I think they could have done a little better on the product before launch. After doing some of my own searches, I am so far from impressed that I am beginning to think the Cuil should have done WAY more testing before coming to market. Worst launch ever? It still has yet to be seen, but definitely a step in the wrong direction.

  • I somehow missed all the buzz, Patrick, and this is the first I’ve heard of CUIL. It’s working at the moment. Nice and fast, but I found the presentation of results very hard to scan, and yes, the picture matching is very peculiar.

    Quite frankly, I’ve been considerably more frustrated in my very slight exploration of twitter.

  • Hani says:

    Completely agree. Worst. Launch. I’m left wondering if they had any practical testers!
    Forcing users to scroll down ‘below the fold’ for results is a terrible idea. And the images appear completely irrelevant to the results.

    They’re on twitter @cuil — for sending feedback.

  • Launching a product or service is a process not an event… something I thought engineers and developers understood.

  • I love the Twitter whale. I don’t always like seeing him, but just the fact that the folks at Twitter had fun with their “success” makes me love them.

    CUiL……they should take a lesson from iPod. Late to the MP3 party and just came out quietly. No screaming about how much better they were than those others — let the users do that.

    Of course, in CUIL’s case, that won’t happen either.

  • Amy Chen says:

    It would be ok to have all the hype if the site was worth it. However, this site is below sub par. I wanted to see how accurate and up to date the site is, so i typed in this new site that launched earlier this week to see what results would come back. Not a one! Not even for the actual site, seriously. How is this supposed to be better than Google?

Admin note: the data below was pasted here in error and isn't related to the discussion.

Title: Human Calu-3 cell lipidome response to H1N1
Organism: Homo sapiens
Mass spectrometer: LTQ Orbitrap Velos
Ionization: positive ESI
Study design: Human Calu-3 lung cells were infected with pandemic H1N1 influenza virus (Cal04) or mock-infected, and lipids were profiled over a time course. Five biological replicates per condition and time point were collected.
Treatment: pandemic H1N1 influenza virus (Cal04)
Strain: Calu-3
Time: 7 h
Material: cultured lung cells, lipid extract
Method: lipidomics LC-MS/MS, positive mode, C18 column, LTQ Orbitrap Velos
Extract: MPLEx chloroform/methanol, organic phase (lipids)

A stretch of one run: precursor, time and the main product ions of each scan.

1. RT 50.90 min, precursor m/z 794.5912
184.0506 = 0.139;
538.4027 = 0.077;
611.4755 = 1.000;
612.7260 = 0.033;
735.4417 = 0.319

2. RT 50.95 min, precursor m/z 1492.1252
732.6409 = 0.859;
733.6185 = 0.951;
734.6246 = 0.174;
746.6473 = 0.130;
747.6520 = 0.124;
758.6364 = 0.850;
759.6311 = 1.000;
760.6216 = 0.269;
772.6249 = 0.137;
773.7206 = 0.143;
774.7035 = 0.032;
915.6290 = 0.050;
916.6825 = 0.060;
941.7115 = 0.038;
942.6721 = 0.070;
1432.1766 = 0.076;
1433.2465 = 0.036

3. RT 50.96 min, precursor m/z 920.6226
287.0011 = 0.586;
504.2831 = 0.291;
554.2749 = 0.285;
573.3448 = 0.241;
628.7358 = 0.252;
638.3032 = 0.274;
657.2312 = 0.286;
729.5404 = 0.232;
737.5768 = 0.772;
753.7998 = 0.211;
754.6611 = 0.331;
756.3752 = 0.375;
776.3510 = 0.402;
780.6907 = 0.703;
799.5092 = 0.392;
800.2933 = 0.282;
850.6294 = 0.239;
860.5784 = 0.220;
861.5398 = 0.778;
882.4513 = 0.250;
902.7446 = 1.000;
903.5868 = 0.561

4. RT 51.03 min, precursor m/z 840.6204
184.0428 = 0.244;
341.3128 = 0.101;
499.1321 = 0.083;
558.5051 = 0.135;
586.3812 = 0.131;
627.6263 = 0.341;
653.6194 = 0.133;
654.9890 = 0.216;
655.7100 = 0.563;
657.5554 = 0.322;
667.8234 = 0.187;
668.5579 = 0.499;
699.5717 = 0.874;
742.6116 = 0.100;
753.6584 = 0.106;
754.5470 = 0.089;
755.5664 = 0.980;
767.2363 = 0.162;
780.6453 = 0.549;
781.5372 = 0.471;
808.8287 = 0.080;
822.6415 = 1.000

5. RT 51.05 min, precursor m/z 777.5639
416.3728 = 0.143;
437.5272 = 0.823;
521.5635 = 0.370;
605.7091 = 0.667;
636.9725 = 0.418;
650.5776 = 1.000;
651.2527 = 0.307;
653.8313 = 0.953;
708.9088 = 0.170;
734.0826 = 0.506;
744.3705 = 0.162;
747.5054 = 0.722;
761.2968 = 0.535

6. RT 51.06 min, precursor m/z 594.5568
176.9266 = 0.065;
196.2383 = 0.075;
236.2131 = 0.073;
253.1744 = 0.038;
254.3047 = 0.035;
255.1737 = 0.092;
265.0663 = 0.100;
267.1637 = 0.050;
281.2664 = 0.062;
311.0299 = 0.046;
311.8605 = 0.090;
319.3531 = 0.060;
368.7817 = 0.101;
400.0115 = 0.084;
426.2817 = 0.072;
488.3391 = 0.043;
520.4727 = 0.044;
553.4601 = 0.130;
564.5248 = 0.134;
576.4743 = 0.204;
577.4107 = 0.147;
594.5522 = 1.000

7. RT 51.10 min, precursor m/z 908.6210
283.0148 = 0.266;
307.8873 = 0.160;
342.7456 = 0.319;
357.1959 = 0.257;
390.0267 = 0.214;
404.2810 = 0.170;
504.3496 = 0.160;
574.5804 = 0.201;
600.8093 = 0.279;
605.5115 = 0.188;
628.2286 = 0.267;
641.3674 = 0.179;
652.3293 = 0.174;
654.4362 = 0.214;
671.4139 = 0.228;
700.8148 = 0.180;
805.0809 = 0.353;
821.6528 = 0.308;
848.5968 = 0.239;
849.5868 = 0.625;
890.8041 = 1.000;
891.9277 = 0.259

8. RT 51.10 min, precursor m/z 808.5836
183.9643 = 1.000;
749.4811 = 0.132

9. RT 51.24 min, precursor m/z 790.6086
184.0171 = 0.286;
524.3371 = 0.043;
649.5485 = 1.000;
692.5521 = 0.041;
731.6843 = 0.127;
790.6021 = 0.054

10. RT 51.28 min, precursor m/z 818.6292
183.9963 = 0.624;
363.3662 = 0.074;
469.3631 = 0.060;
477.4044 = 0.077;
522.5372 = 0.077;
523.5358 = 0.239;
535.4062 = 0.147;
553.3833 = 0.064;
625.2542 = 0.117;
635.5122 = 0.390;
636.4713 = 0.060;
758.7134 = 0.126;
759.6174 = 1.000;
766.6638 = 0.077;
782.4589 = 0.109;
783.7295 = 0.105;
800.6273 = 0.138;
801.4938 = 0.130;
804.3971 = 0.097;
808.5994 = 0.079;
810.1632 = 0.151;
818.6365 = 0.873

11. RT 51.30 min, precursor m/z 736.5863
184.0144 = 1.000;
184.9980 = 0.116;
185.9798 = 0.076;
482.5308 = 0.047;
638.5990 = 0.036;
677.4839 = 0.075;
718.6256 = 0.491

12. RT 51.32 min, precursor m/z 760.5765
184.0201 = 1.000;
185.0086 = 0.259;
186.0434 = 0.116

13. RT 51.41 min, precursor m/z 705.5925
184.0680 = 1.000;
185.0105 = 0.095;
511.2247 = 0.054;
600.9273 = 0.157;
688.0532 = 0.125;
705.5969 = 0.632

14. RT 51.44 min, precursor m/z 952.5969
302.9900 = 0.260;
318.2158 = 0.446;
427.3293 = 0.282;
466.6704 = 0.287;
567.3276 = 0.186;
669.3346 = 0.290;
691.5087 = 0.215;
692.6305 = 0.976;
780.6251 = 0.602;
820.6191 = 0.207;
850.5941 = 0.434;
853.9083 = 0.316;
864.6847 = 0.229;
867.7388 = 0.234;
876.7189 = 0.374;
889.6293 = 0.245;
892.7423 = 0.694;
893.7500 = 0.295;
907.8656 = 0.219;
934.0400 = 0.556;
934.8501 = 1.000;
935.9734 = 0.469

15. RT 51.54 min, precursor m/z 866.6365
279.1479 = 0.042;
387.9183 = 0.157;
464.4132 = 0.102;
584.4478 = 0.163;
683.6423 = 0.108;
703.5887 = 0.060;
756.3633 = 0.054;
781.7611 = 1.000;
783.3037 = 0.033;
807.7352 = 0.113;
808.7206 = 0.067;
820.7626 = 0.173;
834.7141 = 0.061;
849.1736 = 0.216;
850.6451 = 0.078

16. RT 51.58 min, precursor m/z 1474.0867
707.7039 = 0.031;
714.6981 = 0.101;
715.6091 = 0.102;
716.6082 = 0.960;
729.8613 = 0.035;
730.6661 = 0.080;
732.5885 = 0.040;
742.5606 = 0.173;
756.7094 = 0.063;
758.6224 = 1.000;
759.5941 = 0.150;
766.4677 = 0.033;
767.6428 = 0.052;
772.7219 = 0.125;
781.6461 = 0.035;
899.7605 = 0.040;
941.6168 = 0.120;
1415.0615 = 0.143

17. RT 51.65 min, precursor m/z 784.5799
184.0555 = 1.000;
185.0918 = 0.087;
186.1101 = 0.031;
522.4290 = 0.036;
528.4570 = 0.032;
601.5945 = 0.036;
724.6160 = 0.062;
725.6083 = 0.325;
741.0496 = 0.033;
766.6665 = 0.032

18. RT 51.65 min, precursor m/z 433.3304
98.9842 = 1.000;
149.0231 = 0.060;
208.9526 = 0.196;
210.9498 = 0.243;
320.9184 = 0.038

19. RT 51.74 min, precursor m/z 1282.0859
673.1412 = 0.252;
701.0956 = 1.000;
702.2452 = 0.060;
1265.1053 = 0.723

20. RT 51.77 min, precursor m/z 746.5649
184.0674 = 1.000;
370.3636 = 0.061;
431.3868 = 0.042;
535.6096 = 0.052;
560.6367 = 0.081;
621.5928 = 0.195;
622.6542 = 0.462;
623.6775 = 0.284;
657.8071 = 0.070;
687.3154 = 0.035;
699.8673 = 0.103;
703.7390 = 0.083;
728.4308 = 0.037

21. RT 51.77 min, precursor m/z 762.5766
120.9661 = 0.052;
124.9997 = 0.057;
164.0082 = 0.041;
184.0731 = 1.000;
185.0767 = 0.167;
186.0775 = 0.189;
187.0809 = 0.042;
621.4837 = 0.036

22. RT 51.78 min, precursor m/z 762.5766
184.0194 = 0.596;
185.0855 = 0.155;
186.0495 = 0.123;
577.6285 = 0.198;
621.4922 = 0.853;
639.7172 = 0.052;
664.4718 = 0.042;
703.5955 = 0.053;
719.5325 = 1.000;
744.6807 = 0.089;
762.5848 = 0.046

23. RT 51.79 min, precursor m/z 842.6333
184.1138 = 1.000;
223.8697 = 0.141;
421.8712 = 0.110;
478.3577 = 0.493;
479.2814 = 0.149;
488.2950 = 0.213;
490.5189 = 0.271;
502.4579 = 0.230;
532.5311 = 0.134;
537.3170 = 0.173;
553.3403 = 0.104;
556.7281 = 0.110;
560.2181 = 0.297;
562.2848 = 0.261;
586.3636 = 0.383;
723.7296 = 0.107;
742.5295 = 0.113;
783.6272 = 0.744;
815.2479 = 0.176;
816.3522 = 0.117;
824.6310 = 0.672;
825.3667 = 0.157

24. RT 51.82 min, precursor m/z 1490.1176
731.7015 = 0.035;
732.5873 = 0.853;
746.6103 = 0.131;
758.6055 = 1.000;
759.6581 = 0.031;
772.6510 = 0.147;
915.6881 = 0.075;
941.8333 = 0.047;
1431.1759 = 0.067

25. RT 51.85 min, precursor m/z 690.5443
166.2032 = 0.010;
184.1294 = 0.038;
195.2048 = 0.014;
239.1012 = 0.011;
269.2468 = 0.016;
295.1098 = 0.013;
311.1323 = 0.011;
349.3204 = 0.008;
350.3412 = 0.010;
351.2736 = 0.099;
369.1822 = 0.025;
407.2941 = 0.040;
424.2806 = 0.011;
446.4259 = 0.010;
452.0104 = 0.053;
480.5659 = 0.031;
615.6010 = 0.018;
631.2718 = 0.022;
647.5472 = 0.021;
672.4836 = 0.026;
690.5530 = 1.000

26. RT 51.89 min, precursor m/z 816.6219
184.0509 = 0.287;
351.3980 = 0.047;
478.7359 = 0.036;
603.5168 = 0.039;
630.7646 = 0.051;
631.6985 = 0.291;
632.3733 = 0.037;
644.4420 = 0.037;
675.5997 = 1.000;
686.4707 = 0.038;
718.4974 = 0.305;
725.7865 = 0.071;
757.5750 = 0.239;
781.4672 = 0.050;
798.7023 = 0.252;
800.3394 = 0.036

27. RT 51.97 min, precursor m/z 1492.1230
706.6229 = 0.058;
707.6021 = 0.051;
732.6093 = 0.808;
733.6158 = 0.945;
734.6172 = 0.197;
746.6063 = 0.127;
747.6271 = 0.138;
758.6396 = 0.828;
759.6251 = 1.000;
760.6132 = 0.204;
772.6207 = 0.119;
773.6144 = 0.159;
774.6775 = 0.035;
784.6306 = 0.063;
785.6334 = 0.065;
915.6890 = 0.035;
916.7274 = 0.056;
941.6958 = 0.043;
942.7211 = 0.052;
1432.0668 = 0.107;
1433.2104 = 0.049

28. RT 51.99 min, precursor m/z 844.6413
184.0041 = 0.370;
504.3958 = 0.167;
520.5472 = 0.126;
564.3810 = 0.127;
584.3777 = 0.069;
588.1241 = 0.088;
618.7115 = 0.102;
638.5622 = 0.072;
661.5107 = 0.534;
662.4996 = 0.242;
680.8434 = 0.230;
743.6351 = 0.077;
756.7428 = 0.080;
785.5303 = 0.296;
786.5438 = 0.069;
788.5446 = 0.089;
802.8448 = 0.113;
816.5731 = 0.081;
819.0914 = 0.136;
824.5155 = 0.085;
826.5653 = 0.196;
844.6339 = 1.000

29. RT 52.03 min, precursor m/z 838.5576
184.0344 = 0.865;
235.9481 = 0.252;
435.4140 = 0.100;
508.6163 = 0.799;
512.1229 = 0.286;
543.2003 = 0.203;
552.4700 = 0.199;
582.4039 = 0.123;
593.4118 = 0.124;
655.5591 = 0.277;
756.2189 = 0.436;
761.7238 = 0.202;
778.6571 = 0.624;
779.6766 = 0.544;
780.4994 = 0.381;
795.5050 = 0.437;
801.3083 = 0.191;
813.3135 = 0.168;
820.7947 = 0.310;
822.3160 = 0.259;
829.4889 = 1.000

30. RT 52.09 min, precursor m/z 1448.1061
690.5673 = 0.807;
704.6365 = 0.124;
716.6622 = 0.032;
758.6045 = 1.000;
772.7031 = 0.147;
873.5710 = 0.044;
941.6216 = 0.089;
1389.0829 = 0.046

• NE says:

    So Amy, what you’re saying is Cuil’s spam filter at least is working (admitedly it’s hard to say with Cuil but…)

  • April Dunford says:

    V1 product launches are hard. It’s hard to say what the product issues may or may not be (it wouldn’t surprise me if cuil was better than Google at certain kinds of searches) but clearly it isn’t better at Google at all (and by the looks of it, the most common) searches. That being the case, it would seem to make sense that marketing should dial up the messages around where they can prove they are better – privacy, aspects of the UI – and then teach us what sort of searches they are better at.
    I do think cuil now has an opportunity to become part of this conversation (which by the way is massive) and recover if they do it quickly. What’s strange to me is how little we have heard from them directly now that everyone agrees the launch disappointed people. Why aren’t they responding?

  • Thanks for your thoughts, all.

    Watching CUIL has been kind of like watching a car wreck. Received a note today wondering why CUIL has been so quiet considering all this negative publicity.

    Seems they should join the conversation. Maybe they have, but at this point, I’m afraid most people’s expectations are pretty low. It will take awhile before they are given the benefit of the doubt.